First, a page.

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Julian grew up in the East Bay and moved to San Francisco in 2014. Before joining Mission Local, he wrote for the East Bay Express, the SF Bay Guardian, and the San Francisco Business Times.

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  1. Whether someone will make money on the deal should not make people for or opposed to construction. Is this constriuction going to bring more housing to the neighborhood and help get people homes? The answer is YES! The study done by the city studying the impact of the moratorium shows it will not help at all and will only drive prices higher. Voting yes on the moratorium is voting yes for higher rents and higer home prices. As a home owner, I want the morotorium as it will allow me to rent my place for more once I move out of the city. As a person empathetic to folks struggling, we need to build build build in order to get prices down. It’s an argument about what will work, not who is evil or not. Let’s stop calling people names and figure out a way to get more homes for everyone here faster.

    1. Factually incorrect. Page 1 paragraph 4 of the “Main Conclusions” of Tom Egan’s study says, “At the end of the moratorium, these effects would be reversed, through a surge of new building permits and construction, and there would be no long term lasting impacts of a temporary moratorium”. Finally, the city’s Housing Element, which was approved by every current sitting Board of Supervisor member except Farrell, points out that market rate housing is “overproduced”. What seems to have escaped your analysis is what we need is housing for middle and low-income people in the city as that is not coming anywhere near what the demand is. The moratorium would allow for construction of affordable units during the moratorium period. The city’s poverty rate is at 24% (not including housing costs). So the goal is to provide housing for mid-low incomepeople. I am glad you are doing well financially but I don’t understand why you don’t want the same for your neighbors. It would be very helpful if you wanted to argue a position if you would use a position that was based on the facts and not just on your opinion.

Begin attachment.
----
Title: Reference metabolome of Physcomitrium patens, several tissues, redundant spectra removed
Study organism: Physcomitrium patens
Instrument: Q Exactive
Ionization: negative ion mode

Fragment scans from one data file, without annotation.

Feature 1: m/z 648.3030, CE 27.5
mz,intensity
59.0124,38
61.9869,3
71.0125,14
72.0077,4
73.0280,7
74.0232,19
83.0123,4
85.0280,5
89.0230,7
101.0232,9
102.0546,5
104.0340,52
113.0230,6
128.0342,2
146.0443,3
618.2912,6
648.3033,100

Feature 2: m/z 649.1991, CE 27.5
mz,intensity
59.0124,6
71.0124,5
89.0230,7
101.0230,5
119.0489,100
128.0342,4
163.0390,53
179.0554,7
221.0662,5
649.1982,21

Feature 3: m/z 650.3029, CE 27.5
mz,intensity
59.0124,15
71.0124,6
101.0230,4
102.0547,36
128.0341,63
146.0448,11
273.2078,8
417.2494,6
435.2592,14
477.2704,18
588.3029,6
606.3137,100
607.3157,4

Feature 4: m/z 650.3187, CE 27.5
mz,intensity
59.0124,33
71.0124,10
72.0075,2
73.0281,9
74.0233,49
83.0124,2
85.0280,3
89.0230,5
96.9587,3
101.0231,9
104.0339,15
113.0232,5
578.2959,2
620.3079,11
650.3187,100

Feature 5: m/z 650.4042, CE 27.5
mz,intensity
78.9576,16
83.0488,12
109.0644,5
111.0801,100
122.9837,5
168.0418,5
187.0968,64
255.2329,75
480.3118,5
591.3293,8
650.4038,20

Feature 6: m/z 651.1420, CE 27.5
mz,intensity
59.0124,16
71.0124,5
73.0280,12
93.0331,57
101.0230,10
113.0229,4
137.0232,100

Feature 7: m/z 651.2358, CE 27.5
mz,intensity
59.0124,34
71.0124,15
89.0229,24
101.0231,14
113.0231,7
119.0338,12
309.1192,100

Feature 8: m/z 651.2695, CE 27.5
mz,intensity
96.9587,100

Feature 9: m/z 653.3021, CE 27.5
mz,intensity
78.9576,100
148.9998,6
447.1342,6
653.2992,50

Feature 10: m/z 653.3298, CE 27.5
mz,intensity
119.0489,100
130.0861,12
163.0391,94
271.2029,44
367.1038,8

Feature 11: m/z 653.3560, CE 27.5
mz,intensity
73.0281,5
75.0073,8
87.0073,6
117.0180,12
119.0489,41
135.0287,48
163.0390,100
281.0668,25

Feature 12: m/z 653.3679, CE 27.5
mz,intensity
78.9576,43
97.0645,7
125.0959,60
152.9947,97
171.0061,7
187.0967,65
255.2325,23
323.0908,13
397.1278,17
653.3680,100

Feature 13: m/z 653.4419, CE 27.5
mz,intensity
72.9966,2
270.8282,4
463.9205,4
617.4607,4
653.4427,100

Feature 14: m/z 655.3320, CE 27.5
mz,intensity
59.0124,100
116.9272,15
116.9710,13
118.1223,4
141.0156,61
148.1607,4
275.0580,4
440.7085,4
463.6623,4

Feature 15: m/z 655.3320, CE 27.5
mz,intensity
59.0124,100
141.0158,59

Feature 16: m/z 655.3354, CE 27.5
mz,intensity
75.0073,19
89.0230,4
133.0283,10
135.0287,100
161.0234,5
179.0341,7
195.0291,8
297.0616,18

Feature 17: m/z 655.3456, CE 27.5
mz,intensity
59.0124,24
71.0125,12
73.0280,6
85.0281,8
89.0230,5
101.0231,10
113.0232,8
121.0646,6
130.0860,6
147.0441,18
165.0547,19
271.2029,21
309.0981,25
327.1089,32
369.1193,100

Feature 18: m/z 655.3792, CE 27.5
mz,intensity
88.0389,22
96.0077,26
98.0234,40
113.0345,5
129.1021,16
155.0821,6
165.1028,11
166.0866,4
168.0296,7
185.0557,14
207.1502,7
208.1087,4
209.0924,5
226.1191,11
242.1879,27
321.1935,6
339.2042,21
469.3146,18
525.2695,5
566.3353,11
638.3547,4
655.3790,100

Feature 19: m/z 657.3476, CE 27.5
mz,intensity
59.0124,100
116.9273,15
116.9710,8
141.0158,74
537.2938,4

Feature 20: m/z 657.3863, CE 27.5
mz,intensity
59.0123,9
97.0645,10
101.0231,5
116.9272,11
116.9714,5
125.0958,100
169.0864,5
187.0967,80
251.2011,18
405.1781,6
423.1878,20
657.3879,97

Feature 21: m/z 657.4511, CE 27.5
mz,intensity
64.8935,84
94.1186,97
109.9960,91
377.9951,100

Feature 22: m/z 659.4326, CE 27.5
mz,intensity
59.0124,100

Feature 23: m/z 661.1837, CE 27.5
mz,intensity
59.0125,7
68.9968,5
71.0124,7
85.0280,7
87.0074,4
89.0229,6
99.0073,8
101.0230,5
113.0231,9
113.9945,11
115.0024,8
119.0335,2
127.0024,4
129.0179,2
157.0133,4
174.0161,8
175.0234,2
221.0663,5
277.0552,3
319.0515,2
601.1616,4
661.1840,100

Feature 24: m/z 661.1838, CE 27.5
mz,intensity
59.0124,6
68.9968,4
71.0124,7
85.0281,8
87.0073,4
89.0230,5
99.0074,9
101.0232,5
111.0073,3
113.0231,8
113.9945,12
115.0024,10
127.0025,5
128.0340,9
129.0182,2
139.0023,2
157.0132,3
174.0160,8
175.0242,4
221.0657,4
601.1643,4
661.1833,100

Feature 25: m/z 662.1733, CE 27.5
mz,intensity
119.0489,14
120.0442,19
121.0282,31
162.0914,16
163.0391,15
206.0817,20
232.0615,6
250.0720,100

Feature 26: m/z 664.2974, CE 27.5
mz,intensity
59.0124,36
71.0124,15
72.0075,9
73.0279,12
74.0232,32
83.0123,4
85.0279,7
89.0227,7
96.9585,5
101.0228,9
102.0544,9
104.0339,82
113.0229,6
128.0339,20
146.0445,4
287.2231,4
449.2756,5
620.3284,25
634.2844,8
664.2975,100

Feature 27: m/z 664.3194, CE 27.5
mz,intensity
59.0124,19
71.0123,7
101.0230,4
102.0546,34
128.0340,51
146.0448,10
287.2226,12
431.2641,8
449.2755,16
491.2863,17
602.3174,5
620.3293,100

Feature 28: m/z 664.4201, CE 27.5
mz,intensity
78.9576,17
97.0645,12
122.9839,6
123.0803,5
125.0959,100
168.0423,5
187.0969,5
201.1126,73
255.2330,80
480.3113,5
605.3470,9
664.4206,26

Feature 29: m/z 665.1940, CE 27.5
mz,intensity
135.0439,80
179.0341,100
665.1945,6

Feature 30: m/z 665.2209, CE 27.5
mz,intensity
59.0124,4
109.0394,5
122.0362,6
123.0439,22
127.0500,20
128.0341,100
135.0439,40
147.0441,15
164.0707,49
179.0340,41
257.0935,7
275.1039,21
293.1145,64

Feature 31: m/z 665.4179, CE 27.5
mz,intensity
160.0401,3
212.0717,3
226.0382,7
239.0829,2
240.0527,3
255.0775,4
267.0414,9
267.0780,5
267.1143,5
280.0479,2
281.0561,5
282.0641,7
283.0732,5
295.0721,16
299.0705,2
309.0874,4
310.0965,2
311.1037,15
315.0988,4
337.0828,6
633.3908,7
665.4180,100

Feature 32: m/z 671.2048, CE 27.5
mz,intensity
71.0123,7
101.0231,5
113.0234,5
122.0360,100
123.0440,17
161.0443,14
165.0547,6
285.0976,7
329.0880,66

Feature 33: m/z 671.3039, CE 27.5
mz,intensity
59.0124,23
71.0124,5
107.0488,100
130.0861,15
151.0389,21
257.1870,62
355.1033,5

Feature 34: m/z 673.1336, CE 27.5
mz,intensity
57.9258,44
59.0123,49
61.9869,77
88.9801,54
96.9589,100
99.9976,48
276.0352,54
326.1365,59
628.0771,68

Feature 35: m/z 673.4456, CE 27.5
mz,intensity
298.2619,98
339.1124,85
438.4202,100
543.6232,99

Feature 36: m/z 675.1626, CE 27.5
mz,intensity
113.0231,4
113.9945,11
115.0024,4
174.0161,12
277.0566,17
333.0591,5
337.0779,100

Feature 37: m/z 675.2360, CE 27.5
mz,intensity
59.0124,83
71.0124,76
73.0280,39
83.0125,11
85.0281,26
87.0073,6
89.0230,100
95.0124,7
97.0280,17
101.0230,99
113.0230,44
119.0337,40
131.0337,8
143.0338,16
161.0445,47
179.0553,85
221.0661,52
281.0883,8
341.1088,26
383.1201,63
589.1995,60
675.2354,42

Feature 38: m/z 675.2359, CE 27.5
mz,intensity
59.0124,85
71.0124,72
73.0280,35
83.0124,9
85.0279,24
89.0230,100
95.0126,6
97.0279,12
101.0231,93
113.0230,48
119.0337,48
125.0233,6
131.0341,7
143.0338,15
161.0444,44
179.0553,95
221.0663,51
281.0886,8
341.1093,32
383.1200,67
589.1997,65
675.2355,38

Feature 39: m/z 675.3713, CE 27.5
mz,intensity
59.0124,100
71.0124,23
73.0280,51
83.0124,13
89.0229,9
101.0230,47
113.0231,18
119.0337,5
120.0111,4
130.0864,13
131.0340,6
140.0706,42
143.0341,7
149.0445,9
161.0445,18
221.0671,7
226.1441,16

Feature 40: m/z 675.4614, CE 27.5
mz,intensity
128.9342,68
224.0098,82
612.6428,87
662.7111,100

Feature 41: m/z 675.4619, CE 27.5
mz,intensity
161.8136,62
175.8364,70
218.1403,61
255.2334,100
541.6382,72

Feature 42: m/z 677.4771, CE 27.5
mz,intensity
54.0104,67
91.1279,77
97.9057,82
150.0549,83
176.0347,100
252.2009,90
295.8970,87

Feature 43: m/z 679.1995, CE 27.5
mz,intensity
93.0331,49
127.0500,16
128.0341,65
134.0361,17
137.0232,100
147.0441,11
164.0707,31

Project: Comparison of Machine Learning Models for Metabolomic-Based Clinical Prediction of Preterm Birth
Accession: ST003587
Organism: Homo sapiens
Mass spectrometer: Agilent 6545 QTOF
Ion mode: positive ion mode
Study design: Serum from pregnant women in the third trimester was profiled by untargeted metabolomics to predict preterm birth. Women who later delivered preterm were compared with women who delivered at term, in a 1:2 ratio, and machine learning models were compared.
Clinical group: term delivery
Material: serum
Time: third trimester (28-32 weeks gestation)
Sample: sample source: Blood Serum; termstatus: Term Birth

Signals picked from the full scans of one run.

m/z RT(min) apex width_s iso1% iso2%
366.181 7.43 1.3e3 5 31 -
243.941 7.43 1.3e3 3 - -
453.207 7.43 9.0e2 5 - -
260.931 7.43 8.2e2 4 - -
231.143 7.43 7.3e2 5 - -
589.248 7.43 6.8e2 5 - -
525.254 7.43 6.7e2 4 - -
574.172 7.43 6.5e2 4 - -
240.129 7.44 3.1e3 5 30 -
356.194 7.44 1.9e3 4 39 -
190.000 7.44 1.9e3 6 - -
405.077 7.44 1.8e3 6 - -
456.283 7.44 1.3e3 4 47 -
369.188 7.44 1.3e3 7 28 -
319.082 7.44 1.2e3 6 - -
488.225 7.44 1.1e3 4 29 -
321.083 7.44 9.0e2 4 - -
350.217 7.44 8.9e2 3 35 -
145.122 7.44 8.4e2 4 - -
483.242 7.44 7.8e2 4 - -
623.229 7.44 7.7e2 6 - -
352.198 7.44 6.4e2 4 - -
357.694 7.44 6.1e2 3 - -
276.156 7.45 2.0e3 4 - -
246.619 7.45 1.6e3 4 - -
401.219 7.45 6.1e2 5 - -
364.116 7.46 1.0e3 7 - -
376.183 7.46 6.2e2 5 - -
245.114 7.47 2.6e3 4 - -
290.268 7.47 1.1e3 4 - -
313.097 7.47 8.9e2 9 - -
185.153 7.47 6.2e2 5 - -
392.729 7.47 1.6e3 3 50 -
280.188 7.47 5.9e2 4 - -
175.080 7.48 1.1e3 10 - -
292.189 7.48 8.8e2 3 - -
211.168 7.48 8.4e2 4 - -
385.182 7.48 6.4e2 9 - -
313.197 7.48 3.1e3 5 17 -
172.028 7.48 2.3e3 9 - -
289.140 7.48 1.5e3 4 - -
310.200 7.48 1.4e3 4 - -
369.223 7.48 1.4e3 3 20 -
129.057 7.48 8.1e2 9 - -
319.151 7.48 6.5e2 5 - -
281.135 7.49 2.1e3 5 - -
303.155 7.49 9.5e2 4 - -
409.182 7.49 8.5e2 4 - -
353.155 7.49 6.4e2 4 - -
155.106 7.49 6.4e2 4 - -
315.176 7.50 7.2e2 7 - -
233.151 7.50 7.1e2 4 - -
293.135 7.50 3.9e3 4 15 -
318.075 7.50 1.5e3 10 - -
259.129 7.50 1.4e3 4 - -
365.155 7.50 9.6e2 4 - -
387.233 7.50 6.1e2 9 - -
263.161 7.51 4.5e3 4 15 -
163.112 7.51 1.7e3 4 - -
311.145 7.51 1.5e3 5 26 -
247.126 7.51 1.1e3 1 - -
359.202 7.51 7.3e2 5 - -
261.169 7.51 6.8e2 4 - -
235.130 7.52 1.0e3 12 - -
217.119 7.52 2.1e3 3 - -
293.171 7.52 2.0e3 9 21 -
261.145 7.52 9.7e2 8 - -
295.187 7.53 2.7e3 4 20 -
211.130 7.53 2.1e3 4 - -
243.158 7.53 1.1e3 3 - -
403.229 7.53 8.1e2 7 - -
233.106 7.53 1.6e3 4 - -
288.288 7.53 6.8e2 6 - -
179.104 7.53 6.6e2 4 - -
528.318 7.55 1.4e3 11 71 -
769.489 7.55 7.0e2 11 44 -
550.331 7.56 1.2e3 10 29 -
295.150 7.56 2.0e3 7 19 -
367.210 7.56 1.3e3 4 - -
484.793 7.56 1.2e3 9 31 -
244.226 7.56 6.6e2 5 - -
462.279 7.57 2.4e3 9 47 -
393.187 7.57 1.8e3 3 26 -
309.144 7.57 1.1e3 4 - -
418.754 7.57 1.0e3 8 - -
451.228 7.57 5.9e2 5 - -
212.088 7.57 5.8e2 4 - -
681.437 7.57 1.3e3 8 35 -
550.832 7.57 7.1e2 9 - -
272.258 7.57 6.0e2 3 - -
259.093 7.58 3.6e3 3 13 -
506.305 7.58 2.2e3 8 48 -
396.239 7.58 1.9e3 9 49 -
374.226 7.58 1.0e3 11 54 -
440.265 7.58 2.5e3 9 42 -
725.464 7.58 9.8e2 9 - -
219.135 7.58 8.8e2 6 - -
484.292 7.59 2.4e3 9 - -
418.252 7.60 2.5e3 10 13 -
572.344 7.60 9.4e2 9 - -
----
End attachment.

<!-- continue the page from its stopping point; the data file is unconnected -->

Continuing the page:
1. For you to say I don’t want my neighbors to do well is absurd. I just disagree that not building will help the area with housing costs. THere are still going to be more people with money wanting to live here than folks moving out. Without market rate or luxury homes for the tech crowd to rent/buy, they drive up rates for regular middle income housing. It’s simple supply and demand. Fact is, SF has not been building what it should for the past 30-40 years. Only time will tell, but so far SF has proven to be a very expensive city to live in and always will be. It took me 3 years after college to be able to move to the city because I couldn’t afford it. This is over 15 years ago. Once I could afford it, i could only afford a room with 4 other roommates. TImes haven’t changed as much as you think.